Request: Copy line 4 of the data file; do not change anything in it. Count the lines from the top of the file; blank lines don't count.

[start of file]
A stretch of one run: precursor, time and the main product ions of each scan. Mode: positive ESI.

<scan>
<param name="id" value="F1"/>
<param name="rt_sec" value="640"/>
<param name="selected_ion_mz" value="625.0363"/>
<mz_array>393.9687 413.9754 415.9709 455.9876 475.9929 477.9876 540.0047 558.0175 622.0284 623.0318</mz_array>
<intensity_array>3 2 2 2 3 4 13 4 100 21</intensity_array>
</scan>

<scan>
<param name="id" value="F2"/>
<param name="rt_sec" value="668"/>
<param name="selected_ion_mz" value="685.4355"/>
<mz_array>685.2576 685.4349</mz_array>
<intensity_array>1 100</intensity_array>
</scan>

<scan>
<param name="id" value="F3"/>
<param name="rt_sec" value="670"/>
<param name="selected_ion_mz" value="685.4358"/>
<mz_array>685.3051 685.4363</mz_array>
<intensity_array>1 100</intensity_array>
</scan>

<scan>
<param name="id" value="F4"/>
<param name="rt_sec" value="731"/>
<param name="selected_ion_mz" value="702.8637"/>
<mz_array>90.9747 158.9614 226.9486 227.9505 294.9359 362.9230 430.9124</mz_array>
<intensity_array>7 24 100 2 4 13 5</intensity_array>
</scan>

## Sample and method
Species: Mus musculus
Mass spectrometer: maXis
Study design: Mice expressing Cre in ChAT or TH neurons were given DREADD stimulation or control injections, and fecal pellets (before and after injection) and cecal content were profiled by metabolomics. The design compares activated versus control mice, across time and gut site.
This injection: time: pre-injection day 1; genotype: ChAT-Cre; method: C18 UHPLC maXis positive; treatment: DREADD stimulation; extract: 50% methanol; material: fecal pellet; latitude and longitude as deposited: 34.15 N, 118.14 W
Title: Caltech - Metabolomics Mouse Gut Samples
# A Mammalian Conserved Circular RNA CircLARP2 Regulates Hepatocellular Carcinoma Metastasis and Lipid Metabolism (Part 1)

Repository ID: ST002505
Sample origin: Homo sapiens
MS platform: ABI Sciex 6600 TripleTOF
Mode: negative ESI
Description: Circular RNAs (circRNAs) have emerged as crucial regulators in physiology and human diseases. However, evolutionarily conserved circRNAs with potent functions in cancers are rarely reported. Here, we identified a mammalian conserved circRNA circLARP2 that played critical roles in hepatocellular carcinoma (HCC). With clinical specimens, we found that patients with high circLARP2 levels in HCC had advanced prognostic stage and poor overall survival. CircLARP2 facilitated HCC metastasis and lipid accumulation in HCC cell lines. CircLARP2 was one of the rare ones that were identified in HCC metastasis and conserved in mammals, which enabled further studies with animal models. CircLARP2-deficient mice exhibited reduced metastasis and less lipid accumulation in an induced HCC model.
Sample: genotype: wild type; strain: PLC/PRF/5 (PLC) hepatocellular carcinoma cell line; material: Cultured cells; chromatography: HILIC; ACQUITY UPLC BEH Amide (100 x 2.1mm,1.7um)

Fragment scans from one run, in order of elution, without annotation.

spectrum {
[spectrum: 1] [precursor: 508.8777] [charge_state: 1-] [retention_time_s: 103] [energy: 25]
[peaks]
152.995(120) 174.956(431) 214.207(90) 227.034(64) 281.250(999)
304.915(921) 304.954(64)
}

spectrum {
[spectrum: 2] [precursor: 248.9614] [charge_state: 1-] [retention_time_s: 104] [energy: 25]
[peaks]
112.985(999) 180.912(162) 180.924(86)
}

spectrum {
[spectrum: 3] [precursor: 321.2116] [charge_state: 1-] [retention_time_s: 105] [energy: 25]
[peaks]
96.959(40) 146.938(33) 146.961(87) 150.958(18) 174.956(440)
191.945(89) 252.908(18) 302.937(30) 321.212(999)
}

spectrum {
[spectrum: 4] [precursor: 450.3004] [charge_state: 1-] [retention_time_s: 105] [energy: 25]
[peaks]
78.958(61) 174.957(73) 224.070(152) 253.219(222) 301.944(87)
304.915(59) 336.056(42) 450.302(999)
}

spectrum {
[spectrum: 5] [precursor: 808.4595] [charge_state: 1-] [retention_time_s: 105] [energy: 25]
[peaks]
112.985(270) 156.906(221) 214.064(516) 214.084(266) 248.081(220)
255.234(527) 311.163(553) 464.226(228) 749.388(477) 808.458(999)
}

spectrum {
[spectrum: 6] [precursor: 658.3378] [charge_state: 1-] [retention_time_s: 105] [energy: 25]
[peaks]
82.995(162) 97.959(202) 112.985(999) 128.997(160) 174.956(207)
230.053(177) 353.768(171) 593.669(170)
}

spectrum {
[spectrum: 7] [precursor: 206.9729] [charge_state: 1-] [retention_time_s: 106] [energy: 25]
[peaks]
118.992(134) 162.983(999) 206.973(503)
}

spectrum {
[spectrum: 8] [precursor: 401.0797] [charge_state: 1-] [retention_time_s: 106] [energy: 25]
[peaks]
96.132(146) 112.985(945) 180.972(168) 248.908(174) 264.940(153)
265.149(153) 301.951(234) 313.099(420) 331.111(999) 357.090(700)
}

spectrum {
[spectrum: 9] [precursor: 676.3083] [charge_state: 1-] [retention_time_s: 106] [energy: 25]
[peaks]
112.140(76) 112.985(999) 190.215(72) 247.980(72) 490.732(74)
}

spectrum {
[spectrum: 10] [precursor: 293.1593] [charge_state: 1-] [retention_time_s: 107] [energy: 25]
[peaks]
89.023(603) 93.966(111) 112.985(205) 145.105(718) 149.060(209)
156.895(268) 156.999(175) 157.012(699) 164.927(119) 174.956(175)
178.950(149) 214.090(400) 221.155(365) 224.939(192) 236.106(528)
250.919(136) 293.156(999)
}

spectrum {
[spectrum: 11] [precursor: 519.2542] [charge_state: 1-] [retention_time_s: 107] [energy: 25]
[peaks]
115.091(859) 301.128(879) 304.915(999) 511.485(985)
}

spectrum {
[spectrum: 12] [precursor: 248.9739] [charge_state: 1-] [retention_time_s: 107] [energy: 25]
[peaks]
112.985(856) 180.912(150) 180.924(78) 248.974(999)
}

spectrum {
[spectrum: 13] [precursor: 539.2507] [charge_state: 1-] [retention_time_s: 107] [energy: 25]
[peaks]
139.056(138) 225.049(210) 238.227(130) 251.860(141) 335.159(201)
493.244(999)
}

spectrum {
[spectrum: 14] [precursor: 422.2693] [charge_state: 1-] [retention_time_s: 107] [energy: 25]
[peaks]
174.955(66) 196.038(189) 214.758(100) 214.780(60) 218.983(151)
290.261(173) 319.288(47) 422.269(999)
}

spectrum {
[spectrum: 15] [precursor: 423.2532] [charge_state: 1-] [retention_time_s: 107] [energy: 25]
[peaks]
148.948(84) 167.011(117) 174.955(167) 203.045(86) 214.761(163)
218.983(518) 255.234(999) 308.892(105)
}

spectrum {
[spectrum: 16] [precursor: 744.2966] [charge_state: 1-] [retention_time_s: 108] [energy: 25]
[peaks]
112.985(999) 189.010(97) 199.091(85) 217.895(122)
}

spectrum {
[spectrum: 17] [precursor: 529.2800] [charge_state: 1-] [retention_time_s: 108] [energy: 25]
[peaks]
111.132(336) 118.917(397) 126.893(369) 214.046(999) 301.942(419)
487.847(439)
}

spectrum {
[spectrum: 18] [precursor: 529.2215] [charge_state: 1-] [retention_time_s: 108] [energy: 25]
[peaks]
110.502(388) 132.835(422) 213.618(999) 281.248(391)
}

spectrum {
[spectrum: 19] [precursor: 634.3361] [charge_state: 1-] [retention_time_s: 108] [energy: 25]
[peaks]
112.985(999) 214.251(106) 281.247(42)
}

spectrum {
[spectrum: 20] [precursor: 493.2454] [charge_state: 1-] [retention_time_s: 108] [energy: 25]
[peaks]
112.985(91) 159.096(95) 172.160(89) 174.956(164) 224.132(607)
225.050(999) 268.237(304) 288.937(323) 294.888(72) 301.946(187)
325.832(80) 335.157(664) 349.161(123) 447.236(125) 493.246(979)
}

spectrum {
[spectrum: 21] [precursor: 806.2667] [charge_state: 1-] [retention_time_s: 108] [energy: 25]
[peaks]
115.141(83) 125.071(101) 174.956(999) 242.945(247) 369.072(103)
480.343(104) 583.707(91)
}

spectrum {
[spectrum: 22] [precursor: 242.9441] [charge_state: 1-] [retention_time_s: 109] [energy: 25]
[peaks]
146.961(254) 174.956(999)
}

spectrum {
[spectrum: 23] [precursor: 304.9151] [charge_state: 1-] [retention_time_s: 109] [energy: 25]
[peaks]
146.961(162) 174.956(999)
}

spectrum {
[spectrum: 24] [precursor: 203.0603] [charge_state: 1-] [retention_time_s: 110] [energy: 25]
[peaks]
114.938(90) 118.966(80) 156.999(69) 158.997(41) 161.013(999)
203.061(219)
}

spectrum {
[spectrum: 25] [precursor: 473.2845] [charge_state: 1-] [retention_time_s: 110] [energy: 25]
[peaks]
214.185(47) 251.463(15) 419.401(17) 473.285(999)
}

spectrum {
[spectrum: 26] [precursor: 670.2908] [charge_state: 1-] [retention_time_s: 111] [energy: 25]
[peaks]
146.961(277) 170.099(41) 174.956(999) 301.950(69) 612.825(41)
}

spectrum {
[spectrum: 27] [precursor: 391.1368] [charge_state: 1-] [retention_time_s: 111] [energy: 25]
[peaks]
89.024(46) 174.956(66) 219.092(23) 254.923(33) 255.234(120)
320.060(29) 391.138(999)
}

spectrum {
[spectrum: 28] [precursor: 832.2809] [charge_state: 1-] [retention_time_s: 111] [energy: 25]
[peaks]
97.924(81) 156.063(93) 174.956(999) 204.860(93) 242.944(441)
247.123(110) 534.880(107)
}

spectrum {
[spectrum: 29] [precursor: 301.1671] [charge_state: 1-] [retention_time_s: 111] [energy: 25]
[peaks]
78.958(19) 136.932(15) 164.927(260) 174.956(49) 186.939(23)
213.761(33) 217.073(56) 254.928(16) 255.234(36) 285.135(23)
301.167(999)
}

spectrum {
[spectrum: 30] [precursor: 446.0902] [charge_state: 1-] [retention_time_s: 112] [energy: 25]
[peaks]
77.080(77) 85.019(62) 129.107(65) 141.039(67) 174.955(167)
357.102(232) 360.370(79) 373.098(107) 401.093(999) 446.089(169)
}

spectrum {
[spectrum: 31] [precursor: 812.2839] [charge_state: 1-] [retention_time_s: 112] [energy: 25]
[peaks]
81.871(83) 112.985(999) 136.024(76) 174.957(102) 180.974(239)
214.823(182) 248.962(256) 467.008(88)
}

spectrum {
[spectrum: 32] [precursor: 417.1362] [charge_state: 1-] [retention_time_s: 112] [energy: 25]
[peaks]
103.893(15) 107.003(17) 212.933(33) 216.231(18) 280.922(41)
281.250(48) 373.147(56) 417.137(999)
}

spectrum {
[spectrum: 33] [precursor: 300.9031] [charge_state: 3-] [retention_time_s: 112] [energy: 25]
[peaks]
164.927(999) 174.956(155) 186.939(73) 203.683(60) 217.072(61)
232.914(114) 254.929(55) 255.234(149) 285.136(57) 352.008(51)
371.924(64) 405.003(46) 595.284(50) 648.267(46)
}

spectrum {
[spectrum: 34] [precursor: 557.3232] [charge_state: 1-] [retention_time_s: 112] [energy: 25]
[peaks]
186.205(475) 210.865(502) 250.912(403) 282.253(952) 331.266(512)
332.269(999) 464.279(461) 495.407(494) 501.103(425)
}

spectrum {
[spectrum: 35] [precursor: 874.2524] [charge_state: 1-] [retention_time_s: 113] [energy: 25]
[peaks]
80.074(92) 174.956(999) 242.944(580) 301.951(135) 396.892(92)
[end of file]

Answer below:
<param name="rt_sec" value="640"/>